How to Run the Content Marketing Machine

How to Run the Content Marketing Machine

I’ve led my share of content marketing efforts. Branded projects, serial programming, co-publishing, media integrations and Super Bowl extensions. Some good and some not so good.

Content marketing is a team sport. No one person or player can pull it off. I say this from experience; in 2014 I won Content Marketer of the Year by the Content Marketing Institute. While a great honor, the award should have been extended to my team or awarded to a brand as opposed to any one individual. I accepted the accolade and made a funny acceptance video, but I knew that there were many team members, agencies and partners that deserved the award as much as I did.

An Honor, but also a Lesson in Teamwork

Good content marketing is an engine designed to build an engaged audience over time. It has many moving parts and requires media sophistication. It involves asynchronous actors and synchronous timing. You need to have a clear view into the future while keeping an eye on the here and now. Content marketing is complicated, and it’s only going to get more so (to do it well).

Even the best strategies and plans, or the most breakthrough ideas, won’t reach their true impact without the synchronicity of properly aligned teams with a collaborative mindset.

That’s why this next phase of Content Marketing will be defined by how well you collaborate around your brand’s content. Your next great strategy, big campaign or real-time whatever won’t realize its true impact if we don’t address the “how you work,” and make it a priority.

Behavior Over Technology

Basic requirements for truly effective content marketing include a collaborative mindset and an overall comprehension that today’s market is alive and dynamic. This is a people and “how they work” problem, not a problem around trends or implementing the latest techniques.

Unfortunately, most of us are stuck with old tools and old patterns of behavior. Your brand is always on, yet we follow work-streams constructed for simpler times: “Mad Men”-era briefing processes that don’t capture the complexity of omni-channel orchestration, or worse, meeting after meeting after meeting (after meeting).

Finding more opportunities for teams to work together; getting OUT of Powerpoint or Spreadsheets (when you can); recognizing when once-productive meetings have become “status calls.” These are all good places to start. But beyond that, it’s about building collaborative routines and evolving those practices to ensure they stay fresh and useful.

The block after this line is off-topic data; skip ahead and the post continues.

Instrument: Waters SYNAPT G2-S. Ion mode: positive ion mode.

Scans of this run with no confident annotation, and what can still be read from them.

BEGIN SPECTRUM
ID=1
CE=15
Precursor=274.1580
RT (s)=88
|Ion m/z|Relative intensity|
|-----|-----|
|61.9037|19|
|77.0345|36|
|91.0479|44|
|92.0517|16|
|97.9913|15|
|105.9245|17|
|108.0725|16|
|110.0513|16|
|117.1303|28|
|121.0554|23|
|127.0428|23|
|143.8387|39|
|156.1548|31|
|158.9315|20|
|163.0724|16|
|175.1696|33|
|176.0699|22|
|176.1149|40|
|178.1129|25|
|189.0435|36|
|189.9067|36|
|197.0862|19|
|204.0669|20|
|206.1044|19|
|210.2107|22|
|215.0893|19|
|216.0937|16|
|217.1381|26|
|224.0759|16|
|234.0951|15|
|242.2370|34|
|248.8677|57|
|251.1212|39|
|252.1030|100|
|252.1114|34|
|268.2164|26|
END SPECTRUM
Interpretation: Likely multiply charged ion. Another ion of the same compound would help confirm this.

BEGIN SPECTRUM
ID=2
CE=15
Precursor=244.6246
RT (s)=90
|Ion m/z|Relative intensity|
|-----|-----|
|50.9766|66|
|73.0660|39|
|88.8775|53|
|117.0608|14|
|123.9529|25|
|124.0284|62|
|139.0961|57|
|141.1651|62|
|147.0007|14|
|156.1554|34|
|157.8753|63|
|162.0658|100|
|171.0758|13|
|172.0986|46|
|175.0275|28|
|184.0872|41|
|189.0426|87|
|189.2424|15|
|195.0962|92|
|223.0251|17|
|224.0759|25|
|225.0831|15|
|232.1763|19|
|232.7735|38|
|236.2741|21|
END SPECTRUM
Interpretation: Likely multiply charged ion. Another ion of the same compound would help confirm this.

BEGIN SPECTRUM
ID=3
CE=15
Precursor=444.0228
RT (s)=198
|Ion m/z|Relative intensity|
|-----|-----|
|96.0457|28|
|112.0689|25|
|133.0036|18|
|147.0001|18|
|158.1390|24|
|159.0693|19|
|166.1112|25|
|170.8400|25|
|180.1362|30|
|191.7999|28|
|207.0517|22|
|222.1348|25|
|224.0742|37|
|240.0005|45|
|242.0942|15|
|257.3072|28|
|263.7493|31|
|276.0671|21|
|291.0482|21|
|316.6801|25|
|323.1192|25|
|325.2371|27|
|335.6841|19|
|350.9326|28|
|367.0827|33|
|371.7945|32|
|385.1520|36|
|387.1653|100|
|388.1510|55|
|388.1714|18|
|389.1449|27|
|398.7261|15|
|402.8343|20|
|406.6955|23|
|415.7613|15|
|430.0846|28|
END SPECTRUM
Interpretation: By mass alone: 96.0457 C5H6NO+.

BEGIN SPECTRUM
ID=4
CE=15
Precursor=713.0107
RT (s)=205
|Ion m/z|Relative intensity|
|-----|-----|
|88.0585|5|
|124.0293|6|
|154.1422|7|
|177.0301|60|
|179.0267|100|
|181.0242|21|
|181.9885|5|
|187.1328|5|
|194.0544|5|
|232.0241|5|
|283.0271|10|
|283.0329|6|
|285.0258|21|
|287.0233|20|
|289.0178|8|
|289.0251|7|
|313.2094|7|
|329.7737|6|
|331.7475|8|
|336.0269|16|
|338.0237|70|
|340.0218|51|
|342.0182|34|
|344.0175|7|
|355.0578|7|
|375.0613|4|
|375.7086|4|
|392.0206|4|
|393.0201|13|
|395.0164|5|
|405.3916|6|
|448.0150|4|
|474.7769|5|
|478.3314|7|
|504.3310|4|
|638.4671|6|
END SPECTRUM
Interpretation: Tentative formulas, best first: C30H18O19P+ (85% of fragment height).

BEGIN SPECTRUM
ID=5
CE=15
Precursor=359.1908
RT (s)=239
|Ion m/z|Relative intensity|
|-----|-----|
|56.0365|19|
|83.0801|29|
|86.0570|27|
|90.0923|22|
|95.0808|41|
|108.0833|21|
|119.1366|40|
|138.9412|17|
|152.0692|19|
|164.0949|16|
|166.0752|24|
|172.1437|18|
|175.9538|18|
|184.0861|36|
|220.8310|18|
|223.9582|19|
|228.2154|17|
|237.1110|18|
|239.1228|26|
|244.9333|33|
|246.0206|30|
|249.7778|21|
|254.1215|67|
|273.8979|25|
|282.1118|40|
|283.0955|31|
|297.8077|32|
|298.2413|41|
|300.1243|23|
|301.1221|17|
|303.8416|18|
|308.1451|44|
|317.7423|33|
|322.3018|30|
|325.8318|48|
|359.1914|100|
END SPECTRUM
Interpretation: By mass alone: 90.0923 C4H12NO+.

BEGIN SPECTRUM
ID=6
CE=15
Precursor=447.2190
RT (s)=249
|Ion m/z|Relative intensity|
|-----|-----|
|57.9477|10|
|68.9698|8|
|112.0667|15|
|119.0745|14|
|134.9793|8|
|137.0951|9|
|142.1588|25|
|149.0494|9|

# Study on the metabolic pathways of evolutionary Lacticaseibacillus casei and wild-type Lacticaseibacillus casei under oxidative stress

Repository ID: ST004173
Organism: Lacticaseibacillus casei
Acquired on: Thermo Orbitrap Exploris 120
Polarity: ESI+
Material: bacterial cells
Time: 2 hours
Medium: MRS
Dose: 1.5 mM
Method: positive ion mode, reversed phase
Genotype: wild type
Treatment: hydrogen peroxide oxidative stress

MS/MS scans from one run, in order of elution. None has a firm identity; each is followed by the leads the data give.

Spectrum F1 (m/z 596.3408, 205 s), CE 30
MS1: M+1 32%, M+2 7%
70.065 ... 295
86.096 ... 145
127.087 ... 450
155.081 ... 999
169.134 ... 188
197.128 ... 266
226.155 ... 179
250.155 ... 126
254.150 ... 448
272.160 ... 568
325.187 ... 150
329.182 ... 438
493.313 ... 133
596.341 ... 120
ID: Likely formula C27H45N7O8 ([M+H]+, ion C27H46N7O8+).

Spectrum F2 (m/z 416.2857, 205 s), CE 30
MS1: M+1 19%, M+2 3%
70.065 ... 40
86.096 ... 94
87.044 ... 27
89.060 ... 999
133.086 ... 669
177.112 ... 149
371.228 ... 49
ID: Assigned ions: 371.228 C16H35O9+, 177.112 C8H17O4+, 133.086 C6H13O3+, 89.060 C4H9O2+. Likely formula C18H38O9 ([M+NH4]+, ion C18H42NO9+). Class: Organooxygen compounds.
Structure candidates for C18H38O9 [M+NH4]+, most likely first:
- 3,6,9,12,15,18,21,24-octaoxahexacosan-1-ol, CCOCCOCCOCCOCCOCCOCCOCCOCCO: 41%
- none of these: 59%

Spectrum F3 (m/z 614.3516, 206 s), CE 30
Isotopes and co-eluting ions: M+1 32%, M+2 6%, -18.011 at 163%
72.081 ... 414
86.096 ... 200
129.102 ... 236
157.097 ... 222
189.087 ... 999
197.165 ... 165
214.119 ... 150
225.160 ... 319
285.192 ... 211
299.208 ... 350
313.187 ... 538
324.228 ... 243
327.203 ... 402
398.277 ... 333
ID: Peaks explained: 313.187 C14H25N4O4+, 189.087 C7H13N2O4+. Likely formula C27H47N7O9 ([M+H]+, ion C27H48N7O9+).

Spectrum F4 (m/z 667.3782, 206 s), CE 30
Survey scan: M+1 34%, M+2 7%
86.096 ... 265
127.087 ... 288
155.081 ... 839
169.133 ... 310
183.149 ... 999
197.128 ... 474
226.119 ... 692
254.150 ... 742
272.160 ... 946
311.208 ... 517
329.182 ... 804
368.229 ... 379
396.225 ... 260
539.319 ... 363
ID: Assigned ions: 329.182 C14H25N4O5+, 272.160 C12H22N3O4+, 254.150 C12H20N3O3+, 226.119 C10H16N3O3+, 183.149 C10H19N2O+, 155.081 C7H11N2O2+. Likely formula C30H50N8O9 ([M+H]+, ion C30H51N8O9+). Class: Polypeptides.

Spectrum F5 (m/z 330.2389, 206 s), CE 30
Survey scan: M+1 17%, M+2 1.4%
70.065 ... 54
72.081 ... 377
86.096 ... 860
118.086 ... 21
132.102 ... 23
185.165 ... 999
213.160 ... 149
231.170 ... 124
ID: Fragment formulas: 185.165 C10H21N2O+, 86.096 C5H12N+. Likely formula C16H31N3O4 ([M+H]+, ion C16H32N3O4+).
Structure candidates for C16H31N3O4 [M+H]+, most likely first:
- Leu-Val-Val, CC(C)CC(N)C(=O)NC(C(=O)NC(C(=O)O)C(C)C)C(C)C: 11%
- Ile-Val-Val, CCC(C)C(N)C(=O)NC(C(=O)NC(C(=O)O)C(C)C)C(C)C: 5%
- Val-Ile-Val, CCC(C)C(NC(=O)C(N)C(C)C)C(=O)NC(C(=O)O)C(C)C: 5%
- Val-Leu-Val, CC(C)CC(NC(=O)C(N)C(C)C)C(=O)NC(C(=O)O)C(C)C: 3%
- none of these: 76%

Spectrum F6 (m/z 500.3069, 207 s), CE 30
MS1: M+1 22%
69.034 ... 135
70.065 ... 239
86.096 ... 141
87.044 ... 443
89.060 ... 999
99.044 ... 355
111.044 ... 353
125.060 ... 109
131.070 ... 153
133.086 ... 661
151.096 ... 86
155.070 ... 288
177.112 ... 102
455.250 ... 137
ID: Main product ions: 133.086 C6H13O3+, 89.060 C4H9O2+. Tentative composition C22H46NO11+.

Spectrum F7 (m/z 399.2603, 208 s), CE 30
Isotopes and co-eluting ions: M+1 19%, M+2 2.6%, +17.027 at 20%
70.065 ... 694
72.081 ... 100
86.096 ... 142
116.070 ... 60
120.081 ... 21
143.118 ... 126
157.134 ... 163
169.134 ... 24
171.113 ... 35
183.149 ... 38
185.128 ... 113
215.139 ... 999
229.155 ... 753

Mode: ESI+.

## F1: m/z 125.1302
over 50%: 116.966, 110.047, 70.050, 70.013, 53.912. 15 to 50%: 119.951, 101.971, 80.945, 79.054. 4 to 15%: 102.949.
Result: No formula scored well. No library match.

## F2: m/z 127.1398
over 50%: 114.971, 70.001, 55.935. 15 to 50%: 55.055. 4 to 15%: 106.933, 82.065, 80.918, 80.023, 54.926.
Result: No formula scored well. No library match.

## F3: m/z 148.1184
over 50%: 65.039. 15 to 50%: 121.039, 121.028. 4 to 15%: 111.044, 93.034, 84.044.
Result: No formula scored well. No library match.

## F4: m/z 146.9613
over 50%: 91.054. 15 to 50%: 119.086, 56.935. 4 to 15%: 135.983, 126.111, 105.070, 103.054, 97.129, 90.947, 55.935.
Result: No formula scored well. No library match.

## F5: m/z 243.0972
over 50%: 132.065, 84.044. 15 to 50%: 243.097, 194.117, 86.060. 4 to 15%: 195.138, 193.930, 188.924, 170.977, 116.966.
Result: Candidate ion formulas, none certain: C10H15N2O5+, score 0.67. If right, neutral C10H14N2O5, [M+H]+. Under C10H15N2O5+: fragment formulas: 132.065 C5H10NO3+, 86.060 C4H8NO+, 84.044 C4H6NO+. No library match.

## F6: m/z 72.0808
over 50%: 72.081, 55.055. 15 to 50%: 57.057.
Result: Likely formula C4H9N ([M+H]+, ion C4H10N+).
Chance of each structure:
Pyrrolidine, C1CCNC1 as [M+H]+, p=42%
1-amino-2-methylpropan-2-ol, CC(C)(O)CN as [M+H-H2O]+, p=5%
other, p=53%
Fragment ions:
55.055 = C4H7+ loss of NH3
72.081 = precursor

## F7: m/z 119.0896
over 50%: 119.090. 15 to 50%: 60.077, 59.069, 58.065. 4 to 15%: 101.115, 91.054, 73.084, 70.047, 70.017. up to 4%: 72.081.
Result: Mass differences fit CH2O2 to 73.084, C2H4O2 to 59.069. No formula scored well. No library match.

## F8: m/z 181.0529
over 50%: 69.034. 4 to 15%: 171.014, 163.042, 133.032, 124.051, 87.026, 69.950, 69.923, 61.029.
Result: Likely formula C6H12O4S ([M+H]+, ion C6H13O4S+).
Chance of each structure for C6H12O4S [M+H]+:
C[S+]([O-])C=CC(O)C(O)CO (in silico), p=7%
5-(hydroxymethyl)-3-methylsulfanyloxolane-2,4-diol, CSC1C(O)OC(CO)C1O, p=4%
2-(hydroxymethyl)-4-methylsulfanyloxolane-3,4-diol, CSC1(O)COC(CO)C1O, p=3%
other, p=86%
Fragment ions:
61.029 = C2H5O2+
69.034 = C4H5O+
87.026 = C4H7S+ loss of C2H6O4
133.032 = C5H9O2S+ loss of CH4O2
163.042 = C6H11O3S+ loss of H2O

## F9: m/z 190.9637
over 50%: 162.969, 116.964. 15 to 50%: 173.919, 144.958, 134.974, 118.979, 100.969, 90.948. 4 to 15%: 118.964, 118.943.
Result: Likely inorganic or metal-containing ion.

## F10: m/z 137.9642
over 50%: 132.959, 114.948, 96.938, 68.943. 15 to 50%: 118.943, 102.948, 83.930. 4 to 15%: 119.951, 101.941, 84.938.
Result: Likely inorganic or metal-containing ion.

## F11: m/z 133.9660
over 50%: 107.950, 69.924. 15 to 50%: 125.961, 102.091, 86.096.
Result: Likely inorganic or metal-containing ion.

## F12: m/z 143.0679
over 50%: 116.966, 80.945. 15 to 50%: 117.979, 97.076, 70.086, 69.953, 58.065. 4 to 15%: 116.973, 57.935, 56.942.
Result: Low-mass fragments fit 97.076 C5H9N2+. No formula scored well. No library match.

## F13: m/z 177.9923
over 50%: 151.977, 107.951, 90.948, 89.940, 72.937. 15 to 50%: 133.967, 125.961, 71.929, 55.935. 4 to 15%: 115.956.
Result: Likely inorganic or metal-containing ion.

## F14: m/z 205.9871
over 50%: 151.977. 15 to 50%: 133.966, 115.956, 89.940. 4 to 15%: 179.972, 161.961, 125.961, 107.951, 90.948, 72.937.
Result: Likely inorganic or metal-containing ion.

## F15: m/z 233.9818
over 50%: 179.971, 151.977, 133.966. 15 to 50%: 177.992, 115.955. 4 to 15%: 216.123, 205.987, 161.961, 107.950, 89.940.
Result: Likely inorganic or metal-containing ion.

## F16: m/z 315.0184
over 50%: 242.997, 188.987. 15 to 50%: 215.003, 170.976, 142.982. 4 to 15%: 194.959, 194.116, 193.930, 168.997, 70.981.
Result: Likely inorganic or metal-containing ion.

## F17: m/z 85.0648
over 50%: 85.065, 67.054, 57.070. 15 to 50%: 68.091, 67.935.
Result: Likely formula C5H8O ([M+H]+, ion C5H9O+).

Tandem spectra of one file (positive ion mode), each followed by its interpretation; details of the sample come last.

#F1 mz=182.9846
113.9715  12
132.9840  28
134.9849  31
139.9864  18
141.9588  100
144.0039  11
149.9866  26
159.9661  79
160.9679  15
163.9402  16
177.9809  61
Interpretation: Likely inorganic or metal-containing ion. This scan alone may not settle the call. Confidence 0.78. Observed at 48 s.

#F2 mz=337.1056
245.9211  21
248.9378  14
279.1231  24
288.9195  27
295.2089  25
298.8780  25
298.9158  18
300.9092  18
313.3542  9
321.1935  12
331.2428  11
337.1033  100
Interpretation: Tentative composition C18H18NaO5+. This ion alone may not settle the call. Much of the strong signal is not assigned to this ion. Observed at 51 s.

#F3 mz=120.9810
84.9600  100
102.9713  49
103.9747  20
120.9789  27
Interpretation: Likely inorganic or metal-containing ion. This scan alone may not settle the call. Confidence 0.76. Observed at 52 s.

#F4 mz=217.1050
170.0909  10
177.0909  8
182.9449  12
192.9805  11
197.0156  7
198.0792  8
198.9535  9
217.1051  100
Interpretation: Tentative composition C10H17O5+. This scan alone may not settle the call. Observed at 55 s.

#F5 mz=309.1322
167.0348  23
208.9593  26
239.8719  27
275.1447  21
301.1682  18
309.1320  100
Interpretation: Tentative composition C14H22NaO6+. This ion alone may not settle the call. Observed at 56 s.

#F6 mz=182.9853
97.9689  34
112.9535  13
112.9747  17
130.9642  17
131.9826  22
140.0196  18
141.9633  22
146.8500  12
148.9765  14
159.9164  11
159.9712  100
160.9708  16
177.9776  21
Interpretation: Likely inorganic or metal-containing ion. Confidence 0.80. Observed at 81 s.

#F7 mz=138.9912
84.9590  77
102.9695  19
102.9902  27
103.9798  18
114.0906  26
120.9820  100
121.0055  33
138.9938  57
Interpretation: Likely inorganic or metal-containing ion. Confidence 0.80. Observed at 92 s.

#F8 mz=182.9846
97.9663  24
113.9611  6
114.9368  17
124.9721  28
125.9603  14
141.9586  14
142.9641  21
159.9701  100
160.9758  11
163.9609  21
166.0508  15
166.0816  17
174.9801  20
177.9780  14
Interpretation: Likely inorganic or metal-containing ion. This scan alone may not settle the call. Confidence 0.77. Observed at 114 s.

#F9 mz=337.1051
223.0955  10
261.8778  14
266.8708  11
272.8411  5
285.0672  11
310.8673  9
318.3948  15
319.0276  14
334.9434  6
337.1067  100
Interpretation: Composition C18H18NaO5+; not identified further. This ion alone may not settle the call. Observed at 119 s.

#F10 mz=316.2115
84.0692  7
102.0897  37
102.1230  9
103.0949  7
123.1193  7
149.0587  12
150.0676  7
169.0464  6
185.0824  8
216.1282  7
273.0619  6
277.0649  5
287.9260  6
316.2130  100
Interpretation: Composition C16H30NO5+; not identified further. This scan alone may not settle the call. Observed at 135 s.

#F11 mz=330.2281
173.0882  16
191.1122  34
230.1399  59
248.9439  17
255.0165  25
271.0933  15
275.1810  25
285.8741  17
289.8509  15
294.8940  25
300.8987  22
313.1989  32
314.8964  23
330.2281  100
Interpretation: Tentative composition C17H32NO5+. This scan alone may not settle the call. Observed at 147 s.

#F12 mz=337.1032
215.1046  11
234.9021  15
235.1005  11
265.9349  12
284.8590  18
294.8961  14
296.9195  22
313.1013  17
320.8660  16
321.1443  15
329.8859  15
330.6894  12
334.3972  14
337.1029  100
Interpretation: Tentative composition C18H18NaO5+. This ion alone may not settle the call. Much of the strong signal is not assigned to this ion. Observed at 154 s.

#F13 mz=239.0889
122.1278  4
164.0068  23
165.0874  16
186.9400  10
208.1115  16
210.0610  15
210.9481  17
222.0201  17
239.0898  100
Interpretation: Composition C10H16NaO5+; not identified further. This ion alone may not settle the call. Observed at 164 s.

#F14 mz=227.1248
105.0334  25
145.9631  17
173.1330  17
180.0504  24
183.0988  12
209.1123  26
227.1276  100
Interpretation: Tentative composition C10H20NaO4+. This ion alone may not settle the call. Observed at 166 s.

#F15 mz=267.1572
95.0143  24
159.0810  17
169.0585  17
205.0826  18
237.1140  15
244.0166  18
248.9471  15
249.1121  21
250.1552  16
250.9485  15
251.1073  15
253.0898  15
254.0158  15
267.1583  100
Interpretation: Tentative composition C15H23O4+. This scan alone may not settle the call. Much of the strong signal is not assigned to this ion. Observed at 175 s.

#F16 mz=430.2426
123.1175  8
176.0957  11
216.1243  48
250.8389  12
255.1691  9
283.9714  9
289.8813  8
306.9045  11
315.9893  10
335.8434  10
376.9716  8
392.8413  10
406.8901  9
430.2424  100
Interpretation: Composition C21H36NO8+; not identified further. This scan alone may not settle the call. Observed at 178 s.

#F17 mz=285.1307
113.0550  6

Step 1 – Reduce Powerpoint

A manager once told me that “it’s not real unless it’s in Powerpoint.” Sad, but oftentimes too true. We’ve come to rely on a software tool designed as an overhead projector replacement. Marketers have “hacked” it to be their system of record and how we conduct most of our meetings. It’s turned into a really bad habit that never fully demonstrates the story, complexity, etc. You get it.

Step 2 – Get Out of Spreadsheets

Unless you’re my accountant, please stop. Even worse are the meetings facilitated via a shared screen and a spreadsheet. The 90’s called and they want their pivot table back. Stop it. People will like working with you more once you ditch the spreadsheets.

Step 3 – Eliminate ‘Status’ Meetings

Or at least realize when once-productive meetings become merely status calls. Either end them or establish a better agenda that fosters collaboration and participation. Again, people will like you more.

Steal this agenda: The Content Scrum

When I ran Social Marketing at Intel, I introduced a weekly editorial meeting called the “War Room.” Almost all content teams have similar meetings with various names, but this meeting steered our ship, aligned our vision and became a popular session for teams across Intel to attend.

Goal: Build, View & Share – we reviewed past content, approved new work, mapped out the week and forecasted out to a realistic distance.

Attendees: All brand teams, all agencies & stakeholders – strategists, agencies, community managers, PR, employee comms. were all a must. So were social, web, COE’s, creative teams, etc. Within reason, everyone who touched the brand’s content were crucial attendees.

Duration: One to two hours, once per week. Mondays worked best with work due by EOD the previous Friday.

Monday Morning – Content Scrum Agenda:

This methodology is all about establishing a routine and running the engine. Adopting key behaviors and a collaborative mindset are crucial.

In the download, I’ve provided additional detail on how the entire week should work. Monday’s content scrum, standing calls on Tuesday and Wednesday, a 30-min Exec Review on Thursday, etc. Most importantly, a Friday CONTENT DEADLINE that starts the process over again for the following week. It’s this greater routine and behavior that is truly key to success.

Want more? Register for my webinar on Tuesday, June 20 and learn more about how leading content marketers have evolved the way they work to take back control.